Do you remember the first time?

Right, that's 2011 over for me, in a professional capacity at least, as I have just finished December New Titles, the last hardback fiction round-up of the year.

So now seems the perfect time to look back at the year in fiction and all the books I've read this year for New Titles (a conservative estimate would be two to three books a week—although that includes the occasional non-fiction to cleanse the palate). As debuts are so important to The Bookseller I've decided to concentrate on those.

2011 got off to a strong start with one of the most exciting debuts of the year: Snowdrops by A D Miller (Atlantic), a Moscow-set thriller about an expat English lawyer gradually losing his moral bearings. At the time of writing this has, very excitingly, been shortlisted for both the Man Booker and the CWA Gold Dagger.

In March, always a great month for debuts, was Stephen Kelman's Pigeon English (Bloomsbury) about an 11-year-old Ghanian boy living on an inner-city council estate who starts his own investigation when a boy is knifed to death. This has also made the shortlist for the Booker.

Also in March, the luminous The Tiger's Wife, (W&N) with its extraordinary blend of folklore and realism, which deservedly won the Orange Prize for 25-year-old author Tea Obrecht.

The Pile of the Stuff at the Bottom of the Stairs (Hodder) was not, strictly speaking, a debut more a “breakthrough” but it was one of the most entertaining female commercial fiction reads of the year. A funny, sharp and thought-provoking tale of what happens to a modern marriage when children come along, I predicted great things, writing at the time: “[it] really does merit comparison with the mega-selling I Don't Know How She Does It”. It's out in mmpb in February next year and deserves to do the business.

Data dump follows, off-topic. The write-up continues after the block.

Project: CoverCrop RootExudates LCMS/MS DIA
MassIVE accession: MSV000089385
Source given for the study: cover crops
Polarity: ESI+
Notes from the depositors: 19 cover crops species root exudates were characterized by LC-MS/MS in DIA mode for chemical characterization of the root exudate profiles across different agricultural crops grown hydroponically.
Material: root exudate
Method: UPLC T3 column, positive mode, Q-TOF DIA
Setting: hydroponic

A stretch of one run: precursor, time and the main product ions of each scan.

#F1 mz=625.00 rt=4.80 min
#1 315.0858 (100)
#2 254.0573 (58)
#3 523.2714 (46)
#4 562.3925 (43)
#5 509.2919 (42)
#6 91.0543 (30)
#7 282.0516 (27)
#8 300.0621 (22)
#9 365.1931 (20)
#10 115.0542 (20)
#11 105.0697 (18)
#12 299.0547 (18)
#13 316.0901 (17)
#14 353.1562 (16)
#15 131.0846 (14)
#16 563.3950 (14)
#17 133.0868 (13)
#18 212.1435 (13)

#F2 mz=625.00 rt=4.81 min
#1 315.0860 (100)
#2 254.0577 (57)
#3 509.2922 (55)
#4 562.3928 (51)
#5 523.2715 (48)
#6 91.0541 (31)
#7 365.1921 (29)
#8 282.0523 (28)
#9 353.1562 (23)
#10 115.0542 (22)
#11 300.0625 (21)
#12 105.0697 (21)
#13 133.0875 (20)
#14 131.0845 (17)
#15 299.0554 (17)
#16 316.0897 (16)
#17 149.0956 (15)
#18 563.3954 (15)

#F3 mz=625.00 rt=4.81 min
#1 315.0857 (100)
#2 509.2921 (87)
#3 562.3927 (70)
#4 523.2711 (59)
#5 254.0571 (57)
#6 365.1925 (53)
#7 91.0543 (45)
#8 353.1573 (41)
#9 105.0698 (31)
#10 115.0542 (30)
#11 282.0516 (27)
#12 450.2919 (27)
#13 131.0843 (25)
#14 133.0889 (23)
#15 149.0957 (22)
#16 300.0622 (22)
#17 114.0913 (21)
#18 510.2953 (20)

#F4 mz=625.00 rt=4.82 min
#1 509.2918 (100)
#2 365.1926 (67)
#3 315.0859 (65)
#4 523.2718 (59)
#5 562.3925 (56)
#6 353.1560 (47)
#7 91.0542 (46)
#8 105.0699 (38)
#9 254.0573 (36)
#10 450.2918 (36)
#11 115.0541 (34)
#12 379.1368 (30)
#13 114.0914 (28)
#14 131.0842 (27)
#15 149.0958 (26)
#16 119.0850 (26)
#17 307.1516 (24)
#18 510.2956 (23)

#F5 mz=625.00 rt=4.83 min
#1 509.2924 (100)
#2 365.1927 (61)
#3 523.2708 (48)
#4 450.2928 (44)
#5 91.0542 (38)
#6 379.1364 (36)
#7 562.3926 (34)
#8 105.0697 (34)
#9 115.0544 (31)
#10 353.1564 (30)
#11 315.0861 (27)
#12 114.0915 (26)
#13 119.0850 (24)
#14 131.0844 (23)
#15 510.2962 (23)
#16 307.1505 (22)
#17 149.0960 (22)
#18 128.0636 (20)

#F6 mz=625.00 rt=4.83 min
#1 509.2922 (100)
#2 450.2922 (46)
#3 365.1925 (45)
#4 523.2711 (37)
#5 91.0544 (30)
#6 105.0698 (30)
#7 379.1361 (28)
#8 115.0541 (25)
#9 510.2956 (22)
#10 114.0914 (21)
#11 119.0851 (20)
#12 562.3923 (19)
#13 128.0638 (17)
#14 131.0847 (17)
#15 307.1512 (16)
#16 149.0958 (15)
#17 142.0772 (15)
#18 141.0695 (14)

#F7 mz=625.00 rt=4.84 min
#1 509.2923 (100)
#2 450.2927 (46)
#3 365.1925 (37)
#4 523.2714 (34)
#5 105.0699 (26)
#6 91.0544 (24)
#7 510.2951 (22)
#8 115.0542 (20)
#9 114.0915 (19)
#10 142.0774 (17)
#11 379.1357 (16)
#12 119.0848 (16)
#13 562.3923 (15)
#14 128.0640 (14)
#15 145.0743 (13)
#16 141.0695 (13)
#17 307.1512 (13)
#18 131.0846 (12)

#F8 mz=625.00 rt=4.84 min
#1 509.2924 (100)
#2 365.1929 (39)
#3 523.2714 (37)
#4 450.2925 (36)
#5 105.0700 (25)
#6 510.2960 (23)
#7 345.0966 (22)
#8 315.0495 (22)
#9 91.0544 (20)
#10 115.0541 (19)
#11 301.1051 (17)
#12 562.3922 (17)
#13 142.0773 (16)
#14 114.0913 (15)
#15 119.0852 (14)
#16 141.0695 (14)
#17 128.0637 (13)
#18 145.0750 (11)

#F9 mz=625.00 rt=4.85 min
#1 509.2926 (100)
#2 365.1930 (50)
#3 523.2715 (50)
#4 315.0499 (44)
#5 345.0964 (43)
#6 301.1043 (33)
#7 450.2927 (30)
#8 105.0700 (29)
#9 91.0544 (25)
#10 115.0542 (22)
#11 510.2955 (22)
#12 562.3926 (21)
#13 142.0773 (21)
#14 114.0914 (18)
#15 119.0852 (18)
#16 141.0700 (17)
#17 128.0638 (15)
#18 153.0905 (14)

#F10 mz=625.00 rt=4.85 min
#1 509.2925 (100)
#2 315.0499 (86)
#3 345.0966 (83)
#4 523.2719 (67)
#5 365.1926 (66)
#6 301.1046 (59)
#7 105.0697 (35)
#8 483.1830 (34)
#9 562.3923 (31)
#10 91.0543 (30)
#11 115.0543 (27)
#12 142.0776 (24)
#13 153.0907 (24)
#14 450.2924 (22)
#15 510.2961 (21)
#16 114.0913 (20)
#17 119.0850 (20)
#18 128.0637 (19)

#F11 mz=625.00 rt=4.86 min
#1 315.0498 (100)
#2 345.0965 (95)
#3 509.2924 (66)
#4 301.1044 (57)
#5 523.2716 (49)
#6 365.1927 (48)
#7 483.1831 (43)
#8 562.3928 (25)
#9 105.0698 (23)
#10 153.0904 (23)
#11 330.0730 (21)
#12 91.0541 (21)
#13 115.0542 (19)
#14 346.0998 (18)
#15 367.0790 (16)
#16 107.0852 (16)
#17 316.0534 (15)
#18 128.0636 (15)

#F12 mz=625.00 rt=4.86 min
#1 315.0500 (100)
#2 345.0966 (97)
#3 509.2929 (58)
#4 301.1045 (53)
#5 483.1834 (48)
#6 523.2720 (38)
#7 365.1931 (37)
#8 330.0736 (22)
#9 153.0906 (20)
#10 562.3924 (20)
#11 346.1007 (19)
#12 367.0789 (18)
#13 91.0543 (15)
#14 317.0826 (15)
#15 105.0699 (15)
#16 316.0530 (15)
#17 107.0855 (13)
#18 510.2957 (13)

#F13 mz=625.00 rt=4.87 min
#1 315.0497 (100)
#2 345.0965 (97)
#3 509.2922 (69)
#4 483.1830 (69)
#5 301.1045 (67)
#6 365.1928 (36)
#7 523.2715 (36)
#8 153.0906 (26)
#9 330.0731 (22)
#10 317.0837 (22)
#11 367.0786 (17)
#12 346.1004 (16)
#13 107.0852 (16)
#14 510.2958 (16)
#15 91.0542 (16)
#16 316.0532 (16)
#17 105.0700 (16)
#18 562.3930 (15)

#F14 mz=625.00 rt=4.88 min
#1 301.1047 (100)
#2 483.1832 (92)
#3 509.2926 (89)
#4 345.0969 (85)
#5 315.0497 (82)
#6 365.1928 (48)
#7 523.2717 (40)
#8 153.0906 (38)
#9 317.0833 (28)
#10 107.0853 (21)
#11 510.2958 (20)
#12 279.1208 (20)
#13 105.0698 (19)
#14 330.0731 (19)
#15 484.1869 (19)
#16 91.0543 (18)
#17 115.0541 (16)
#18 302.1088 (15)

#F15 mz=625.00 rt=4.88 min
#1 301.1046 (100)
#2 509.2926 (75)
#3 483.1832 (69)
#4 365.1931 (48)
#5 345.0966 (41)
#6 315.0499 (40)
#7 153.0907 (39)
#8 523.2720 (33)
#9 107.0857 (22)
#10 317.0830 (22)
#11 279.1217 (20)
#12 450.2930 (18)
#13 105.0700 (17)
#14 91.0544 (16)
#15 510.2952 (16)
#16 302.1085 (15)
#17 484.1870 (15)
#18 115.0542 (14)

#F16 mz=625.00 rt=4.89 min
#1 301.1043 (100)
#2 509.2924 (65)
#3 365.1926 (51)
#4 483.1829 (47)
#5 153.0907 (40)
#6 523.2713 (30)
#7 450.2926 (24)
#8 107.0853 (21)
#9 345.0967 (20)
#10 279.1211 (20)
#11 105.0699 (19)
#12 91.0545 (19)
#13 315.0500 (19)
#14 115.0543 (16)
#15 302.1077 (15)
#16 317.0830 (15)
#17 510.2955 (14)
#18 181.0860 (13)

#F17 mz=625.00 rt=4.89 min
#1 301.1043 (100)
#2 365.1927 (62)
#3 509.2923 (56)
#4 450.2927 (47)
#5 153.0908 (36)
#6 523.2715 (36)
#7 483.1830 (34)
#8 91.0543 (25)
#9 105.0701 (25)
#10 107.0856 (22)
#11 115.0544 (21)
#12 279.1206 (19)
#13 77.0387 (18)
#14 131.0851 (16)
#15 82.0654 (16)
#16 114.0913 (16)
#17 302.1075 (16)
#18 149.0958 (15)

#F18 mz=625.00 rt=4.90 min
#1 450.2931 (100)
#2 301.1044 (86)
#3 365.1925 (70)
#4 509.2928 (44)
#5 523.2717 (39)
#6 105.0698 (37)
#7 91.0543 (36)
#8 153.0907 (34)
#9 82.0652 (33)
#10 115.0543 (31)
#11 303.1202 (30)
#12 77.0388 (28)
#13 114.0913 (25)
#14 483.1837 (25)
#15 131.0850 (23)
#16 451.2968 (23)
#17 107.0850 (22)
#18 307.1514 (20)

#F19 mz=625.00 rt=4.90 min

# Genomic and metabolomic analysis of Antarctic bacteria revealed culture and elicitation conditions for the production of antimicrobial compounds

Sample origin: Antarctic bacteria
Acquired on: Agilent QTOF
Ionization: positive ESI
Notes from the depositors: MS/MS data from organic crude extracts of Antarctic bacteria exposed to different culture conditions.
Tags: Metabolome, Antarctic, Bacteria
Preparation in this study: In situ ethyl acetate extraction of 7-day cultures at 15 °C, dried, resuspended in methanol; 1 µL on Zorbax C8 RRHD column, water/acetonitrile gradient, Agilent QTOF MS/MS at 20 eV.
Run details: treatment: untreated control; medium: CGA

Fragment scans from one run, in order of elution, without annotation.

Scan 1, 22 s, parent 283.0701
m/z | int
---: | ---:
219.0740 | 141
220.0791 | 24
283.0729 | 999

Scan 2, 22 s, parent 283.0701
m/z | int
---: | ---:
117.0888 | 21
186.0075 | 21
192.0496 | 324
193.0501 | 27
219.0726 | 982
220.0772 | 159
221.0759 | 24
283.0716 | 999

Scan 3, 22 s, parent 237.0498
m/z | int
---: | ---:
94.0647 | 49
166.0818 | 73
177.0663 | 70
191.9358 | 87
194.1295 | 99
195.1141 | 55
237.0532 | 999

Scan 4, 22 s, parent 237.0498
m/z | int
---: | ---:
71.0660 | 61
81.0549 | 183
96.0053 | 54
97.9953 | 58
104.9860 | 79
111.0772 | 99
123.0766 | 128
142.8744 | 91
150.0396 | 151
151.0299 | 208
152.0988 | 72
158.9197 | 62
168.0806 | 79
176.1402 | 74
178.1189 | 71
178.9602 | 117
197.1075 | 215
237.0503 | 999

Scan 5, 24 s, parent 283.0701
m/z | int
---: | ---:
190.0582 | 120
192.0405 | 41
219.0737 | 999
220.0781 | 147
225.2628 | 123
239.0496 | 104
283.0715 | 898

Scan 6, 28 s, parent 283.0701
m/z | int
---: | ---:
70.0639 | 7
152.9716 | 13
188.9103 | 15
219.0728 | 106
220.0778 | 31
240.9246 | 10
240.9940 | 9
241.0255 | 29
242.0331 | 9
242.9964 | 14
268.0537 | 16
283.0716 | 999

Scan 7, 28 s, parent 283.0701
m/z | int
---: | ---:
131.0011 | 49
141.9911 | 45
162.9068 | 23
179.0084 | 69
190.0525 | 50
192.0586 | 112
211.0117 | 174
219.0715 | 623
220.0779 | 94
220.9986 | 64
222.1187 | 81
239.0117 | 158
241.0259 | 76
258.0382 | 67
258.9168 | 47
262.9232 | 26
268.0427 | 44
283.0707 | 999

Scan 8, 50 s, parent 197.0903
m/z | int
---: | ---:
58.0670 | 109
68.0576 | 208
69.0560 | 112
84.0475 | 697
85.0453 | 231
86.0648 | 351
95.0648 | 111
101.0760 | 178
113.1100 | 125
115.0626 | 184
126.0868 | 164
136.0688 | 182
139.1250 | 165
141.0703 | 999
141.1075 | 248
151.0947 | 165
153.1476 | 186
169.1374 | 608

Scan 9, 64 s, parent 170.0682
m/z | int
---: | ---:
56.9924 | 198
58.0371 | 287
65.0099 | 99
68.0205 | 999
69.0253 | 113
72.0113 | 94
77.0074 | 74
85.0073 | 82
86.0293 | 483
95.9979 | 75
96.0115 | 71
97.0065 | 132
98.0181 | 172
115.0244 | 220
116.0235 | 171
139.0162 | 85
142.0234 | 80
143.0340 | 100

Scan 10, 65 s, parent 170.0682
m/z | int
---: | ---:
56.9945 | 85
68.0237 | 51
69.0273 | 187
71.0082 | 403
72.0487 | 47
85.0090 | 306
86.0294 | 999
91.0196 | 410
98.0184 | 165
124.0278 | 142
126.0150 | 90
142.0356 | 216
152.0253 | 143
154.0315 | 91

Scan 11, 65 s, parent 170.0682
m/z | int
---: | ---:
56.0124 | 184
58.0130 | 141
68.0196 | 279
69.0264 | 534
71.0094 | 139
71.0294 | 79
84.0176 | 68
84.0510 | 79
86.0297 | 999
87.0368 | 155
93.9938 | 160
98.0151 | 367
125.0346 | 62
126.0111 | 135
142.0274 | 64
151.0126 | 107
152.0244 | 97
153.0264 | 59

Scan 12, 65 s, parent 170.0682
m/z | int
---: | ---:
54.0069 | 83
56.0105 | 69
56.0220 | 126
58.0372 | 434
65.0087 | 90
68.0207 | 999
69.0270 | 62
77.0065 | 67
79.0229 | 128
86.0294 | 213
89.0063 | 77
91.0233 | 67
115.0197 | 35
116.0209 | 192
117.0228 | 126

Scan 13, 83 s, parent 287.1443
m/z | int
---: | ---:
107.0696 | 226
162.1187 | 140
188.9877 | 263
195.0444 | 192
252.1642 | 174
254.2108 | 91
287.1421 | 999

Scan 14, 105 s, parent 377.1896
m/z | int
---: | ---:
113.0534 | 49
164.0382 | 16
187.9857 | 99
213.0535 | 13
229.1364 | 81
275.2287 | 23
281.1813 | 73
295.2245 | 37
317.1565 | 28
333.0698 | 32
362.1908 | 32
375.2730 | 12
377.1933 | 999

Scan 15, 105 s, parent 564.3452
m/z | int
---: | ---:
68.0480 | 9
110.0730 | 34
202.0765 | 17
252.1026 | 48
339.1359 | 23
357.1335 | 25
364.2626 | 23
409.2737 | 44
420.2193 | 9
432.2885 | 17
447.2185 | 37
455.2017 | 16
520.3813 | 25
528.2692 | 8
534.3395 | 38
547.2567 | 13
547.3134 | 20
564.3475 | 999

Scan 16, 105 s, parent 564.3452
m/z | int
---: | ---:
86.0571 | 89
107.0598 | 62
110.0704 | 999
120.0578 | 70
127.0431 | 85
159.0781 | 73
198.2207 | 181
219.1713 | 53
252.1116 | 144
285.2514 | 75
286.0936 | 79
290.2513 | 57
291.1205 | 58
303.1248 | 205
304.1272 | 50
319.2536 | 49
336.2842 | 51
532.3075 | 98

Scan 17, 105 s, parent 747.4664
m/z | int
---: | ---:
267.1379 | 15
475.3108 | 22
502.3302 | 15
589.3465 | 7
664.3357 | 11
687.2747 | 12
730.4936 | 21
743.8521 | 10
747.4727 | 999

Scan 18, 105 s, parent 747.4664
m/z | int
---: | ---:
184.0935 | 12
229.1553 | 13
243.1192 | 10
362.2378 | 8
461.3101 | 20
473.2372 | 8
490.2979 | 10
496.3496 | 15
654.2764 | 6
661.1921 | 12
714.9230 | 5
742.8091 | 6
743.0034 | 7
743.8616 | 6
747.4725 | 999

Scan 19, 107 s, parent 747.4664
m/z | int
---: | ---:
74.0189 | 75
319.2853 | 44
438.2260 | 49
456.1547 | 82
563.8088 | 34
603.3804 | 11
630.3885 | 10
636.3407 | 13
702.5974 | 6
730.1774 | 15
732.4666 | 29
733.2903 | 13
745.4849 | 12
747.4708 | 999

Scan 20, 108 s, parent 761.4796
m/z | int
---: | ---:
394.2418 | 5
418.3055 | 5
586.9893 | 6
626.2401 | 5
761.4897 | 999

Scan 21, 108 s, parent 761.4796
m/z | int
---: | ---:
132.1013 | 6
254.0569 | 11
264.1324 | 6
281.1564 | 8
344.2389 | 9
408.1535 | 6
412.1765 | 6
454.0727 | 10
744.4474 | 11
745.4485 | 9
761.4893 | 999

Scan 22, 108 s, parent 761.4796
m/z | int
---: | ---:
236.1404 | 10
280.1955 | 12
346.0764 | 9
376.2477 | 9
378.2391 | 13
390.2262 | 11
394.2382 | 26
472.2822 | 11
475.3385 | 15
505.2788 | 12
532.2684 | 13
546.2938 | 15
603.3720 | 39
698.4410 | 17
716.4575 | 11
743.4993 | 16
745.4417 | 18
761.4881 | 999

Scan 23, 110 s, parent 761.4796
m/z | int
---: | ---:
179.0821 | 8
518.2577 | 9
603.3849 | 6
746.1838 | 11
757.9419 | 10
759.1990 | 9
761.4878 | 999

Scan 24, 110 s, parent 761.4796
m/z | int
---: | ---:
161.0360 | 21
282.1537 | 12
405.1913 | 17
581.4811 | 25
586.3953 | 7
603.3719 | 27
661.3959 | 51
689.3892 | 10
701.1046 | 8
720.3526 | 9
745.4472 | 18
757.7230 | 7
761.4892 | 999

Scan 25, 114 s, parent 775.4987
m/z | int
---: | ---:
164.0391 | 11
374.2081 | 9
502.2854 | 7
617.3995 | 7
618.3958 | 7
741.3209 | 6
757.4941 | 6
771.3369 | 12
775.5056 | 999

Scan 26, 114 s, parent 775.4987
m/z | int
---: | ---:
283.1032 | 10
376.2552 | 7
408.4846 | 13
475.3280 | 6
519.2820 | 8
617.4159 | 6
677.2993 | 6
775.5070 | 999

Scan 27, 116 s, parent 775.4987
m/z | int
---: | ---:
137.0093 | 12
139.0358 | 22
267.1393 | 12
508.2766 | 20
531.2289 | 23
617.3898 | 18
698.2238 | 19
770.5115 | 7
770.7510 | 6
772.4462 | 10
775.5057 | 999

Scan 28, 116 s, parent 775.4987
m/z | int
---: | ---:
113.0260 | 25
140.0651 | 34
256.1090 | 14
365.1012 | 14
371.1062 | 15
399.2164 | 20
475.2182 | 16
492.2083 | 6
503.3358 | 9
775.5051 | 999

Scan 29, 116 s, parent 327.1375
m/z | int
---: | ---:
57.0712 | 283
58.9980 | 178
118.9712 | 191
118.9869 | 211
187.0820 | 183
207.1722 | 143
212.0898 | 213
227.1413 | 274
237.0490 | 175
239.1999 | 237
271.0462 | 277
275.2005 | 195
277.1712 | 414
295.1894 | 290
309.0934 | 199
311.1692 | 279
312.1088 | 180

Sometimes you only need hear the briefest premise of a book before knowing you'll just have to read it. What if you lost your memory—your name, your identity, your past—every time you went to sleep . . . and the one person you trust may only be telling you half the story? S J Watson's Before I Go To Sleep (Doubleday) is a cracking thriller, expertly structured with the tension cleverly sustained.

The Mistress's Revenge by Tamar Cohen (Doubleday) was another pacy read. A scorned woman indulges in some light internet stalking before descending into full-blown obsession, and there's a clever twist at the end.

Lastly, the most unforgettable debut this year was screenwriter Amanda Coe's What They Do in the Dark (Virago). The 1970s suburban childhoods of spoilt 10-year-old Gemma, and her neglected classmate are perfectly captured and the ending is one of the most powerful and shocking I've ever read.

Now onto 2012 . . .